King Roger Federer and the inspiring battle against inevitable decline
It’s no secret that Roger Federer has long been the dazzling darling of the tennis world.
Some of the best chapters in the Open Era’s history have his unmistakeable autograph all over them, but his time as the author of his own greatness is under serious threat right now.
A favourite of neutrals far and wide, his appeal has long seen him garner adoring fans year after year, and the Swiss star had high hopes of further adding to his prestige with yet another Grand Slam win at the Australian Open in January. Unfortunately for him, his run was ended at the semi-final stage by a tour de force performance from World No. 1 Novak Djokovic.
It was a defeat that echoed long after the final winner swooshed past Federer in the final set, carrying with it an unfamiliar air of overwhelming disappointment for the World no. 3. Rarely, if ever, had tennis’ golden boy been on the receiving end of such a devastating defeat, especially at the hands of one of his greatest opponents – something highlighted by this tidbit from the BBC:
Not since a 2001 loss to Andre Agassi at the US Open had Federer been limited to just three games in the first two sets.
Djoker was deserving of his victory and worked wonders to earn his sixth berth in the final. That said, it was a little tough to stomach for the majority of spectators inside the Hisense Arena “Down Under” during the week as they were left reeling in the aftermath of such a one-sided result.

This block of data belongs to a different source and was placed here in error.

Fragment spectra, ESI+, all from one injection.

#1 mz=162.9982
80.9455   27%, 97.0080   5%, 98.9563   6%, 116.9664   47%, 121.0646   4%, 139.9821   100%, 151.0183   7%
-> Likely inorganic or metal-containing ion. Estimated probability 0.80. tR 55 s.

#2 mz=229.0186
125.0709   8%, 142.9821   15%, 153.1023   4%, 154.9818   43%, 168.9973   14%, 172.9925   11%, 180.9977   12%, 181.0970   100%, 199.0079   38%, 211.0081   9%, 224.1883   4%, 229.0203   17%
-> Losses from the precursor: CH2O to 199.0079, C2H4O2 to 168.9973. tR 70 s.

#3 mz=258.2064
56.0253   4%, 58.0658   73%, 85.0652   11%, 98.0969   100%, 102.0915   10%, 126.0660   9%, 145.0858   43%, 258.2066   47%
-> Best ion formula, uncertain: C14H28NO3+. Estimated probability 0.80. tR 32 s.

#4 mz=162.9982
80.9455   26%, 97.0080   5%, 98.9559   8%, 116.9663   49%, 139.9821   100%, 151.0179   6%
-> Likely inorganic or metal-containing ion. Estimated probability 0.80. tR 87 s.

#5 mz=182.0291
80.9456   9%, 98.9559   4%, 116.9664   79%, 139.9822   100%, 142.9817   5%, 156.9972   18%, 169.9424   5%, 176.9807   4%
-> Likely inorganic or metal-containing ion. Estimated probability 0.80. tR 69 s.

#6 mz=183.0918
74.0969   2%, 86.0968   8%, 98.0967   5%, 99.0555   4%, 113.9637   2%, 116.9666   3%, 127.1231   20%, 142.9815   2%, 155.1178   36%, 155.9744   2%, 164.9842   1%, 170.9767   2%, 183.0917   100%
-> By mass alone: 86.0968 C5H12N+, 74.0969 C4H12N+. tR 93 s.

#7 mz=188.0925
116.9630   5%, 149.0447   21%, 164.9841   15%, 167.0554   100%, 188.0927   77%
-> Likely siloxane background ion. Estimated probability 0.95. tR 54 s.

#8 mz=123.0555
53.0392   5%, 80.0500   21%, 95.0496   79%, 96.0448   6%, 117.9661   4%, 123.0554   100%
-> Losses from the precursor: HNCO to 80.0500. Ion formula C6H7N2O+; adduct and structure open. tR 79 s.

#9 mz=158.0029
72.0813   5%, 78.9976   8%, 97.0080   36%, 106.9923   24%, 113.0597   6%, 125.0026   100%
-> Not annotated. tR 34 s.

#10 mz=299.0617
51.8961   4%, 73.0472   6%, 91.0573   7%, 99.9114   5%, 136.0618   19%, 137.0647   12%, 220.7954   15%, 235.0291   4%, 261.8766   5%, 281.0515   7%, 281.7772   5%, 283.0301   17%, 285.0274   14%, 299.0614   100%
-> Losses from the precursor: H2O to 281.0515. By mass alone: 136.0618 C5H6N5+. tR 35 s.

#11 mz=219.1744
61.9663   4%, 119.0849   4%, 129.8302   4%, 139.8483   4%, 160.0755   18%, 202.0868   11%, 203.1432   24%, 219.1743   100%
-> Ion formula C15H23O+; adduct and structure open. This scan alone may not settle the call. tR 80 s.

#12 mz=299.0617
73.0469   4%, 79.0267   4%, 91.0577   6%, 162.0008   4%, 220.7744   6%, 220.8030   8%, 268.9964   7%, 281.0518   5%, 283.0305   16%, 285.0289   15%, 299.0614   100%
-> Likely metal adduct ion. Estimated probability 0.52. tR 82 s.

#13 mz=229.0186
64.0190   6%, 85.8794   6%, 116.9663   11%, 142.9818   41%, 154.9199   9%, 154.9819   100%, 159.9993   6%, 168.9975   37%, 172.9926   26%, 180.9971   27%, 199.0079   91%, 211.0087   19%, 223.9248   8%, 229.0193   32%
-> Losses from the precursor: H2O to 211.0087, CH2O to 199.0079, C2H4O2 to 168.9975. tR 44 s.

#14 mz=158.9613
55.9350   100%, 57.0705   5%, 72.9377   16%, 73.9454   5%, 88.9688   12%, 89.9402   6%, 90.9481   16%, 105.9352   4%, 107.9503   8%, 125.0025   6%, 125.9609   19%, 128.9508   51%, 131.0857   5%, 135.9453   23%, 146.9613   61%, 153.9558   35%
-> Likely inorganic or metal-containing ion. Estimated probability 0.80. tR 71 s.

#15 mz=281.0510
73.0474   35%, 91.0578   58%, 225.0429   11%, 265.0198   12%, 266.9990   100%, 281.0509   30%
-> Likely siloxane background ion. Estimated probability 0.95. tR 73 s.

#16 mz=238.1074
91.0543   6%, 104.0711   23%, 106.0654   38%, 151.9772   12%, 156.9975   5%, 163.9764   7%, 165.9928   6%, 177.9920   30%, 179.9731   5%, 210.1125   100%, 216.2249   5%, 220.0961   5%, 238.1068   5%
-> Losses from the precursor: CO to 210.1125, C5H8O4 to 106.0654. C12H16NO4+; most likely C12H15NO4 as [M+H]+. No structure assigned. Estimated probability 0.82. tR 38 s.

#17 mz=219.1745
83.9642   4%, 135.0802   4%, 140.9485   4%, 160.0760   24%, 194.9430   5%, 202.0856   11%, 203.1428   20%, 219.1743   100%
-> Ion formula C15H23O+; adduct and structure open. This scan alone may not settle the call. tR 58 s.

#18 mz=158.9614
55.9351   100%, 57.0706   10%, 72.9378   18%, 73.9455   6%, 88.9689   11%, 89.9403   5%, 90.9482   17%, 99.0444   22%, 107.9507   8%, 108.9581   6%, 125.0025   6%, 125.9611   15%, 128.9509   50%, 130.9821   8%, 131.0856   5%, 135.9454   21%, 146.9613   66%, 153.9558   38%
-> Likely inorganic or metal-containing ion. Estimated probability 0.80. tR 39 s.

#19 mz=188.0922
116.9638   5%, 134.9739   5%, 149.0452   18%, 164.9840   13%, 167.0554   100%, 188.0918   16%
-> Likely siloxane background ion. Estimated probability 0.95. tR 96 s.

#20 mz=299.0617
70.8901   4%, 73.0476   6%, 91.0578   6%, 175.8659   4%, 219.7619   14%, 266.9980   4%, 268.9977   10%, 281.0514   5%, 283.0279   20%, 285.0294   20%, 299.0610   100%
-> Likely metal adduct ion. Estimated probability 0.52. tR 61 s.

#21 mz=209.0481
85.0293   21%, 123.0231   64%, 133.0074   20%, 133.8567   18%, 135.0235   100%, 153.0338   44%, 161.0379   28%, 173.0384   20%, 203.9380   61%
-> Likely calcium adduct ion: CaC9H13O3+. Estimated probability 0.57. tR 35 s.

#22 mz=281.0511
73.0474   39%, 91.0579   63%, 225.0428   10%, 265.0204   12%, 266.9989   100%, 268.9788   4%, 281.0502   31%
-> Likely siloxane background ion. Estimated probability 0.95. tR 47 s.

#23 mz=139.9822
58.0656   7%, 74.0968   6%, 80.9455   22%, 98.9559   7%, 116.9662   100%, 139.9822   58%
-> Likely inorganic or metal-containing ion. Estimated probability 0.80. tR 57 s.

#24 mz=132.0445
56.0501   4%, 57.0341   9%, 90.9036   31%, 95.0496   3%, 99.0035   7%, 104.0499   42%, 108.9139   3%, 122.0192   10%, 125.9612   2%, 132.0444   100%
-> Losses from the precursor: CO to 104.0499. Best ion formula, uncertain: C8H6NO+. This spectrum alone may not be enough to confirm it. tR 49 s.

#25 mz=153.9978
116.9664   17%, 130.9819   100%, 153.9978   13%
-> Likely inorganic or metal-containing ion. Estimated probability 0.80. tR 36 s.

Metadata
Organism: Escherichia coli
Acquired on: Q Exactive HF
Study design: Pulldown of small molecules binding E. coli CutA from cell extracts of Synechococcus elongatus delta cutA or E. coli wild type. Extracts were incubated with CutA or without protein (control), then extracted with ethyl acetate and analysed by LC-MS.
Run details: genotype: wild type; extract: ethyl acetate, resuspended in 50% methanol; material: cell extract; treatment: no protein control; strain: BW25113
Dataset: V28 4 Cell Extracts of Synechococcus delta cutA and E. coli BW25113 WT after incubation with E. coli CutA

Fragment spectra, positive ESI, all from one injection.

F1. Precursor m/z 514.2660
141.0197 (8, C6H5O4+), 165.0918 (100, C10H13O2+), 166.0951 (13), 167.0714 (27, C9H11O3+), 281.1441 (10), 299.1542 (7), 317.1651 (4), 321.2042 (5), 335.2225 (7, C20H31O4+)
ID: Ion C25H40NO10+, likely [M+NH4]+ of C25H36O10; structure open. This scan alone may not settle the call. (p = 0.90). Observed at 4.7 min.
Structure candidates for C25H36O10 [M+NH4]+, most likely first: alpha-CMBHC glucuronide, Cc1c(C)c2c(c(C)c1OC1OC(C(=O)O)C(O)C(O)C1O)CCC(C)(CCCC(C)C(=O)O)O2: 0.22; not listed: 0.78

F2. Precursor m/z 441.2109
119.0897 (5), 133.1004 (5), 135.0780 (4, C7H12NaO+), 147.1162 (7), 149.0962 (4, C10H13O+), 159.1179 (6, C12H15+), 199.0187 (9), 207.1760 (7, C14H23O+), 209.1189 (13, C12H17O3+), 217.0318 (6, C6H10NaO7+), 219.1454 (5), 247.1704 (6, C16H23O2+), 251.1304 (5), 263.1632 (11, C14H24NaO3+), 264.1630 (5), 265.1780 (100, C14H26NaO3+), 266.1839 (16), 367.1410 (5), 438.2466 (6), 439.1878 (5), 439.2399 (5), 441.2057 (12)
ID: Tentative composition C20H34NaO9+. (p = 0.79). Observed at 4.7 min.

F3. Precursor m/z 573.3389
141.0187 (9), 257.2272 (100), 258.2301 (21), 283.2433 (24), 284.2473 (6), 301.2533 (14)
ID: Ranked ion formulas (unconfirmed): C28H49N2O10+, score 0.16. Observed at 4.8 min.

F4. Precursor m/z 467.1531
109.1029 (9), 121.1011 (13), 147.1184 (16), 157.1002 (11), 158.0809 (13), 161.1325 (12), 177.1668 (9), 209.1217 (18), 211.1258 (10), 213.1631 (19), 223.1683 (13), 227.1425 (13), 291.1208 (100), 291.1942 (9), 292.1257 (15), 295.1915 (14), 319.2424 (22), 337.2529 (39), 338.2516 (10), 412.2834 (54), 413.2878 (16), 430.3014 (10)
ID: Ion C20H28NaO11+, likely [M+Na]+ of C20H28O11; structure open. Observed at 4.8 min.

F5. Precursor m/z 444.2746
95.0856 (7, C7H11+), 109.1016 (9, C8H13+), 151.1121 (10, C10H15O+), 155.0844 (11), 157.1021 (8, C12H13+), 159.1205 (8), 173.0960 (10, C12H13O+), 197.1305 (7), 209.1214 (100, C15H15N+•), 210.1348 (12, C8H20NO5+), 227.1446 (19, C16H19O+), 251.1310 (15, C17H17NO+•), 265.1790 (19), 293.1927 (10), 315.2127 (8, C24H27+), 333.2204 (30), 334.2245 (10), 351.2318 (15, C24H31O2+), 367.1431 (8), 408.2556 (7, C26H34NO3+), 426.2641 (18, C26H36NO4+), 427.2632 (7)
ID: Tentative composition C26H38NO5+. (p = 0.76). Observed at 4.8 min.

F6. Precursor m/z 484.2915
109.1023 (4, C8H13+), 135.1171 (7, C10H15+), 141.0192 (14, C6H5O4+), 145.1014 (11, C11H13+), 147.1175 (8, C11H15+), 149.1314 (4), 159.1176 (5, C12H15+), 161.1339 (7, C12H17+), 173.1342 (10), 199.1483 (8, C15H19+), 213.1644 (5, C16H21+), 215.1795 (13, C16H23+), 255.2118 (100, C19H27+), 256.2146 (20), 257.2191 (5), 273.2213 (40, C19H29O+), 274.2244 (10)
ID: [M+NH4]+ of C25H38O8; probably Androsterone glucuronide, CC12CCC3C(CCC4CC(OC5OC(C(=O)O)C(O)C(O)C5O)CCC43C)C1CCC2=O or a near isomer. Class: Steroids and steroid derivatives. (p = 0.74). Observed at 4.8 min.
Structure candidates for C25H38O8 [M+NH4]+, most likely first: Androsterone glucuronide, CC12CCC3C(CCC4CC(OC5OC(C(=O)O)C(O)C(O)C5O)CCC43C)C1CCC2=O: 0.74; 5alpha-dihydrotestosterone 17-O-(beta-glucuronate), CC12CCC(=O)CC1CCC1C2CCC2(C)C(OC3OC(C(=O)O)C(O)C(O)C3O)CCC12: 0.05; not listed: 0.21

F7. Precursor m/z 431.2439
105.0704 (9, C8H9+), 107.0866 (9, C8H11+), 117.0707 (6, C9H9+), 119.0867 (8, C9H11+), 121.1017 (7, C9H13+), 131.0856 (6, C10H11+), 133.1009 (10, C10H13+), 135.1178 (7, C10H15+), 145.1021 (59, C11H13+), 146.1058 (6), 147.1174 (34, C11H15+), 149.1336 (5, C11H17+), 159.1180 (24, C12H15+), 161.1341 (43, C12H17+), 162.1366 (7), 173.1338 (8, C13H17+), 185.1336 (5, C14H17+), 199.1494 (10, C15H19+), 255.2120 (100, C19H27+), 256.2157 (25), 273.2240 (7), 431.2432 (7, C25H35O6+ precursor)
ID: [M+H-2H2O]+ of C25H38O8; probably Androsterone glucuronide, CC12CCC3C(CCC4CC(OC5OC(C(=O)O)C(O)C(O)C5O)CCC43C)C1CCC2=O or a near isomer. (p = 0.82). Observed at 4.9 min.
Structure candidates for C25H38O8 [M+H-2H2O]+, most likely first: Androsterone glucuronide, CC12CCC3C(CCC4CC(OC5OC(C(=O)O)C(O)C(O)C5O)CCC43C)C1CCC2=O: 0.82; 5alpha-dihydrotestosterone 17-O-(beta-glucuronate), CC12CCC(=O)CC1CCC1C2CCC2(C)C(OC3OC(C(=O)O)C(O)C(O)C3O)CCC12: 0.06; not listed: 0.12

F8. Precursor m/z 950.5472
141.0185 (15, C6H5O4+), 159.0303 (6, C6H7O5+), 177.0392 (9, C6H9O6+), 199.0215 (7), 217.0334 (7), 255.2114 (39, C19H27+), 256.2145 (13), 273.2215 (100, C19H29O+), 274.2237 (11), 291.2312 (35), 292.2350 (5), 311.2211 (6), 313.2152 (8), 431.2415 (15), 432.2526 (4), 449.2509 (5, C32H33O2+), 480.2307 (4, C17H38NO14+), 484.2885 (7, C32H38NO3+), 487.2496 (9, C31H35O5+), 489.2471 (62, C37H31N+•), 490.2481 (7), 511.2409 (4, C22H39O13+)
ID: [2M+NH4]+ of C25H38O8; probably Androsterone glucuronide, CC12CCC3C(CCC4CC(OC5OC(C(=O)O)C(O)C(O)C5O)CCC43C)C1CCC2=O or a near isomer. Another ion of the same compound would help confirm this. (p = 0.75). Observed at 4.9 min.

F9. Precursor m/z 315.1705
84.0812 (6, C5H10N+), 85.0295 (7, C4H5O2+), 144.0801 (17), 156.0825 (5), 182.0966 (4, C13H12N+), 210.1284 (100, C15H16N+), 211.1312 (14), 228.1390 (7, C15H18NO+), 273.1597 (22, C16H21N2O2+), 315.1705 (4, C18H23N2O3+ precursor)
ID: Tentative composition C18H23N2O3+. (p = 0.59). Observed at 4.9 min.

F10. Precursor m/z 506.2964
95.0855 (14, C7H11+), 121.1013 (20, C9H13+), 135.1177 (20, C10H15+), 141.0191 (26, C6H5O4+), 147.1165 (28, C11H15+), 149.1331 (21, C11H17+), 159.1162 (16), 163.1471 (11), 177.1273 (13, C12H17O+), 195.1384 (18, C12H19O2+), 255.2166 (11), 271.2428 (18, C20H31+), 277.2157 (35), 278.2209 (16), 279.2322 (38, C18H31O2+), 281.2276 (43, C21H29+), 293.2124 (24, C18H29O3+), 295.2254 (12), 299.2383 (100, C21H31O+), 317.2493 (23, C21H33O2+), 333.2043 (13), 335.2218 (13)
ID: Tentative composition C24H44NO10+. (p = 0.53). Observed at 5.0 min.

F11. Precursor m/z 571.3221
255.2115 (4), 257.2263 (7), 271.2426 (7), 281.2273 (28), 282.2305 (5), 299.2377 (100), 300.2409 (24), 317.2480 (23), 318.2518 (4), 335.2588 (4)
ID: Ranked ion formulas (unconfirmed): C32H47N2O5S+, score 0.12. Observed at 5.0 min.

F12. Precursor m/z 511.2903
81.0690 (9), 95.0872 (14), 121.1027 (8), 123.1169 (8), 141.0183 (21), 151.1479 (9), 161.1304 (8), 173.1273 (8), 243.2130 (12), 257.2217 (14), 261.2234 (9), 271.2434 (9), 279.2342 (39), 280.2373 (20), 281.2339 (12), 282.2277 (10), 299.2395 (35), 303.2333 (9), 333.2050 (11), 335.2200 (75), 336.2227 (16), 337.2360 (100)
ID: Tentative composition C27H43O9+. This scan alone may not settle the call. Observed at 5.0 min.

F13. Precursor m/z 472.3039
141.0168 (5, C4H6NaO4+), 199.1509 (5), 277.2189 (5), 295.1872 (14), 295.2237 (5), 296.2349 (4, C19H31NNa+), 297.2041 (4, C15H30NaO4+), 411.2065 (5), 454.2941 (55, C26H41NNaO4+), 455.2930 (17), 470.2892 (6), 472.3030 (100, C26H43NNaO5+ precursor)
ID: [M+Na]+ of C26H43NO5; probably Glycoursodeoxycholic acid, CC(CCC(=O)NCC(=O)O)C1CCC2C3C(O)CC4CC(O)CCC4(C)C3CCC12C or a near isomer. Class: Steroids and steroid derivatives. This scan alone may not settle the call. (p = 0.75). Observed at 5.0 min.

It all felt a little odd and it begged an uncomfortable question: Is Federer suffering an irreversible decline?
Immense hunger remains, Fed is still (technically) the greatest
The wait for an 18th Grand Slam crown of his career will have to wait a few more months at least.
It has been nearly four years since the endearing Basel-born performer last claimed victory in one of the big ones and the painstaking wait has no doubt been nearly impossible to bear for someone so used to tasting victory on a regular basis. The one minuscule comfort is that his peers are still some way off catching up with him in the Slam stakes.
Since 2012, he has come pretty darn close to building his numbers on a few occasions which underline just how keen he is to coax the smouldering desire for silverware into something a little more searing.
Against “Djoker” in the Aussie Open semi-final, the normally uber-competitive Fed was blown away in the opening two sets as the impressive Serb blasted his way to an unforeseen lead. Entering the third set, it looked like the contest was ready to come to an early conclusion. Thankfully for neutrals everywhere, King Roger managed to produce his best tennis of the tournament to fashion a hearty fight-back against an ultimately unstoppable tide of champion momentum.
In particular, his “point of the tournament” where he capped off a battling game in the closing stages of the encounter with an audacious winner underlined just how instantly his superpowers could spark back into life.
It obviously failed to ignite a Herculean comeback and, despite his obvious decline, might have assuaged a few worries that Federer has become a relic of the modern game. Just how relevant he manages to remain will be up in the air for the next few weeks and months, but until he actually calls quits on arguably the greatest career the sport has ever seen it would be silly to discount him completely.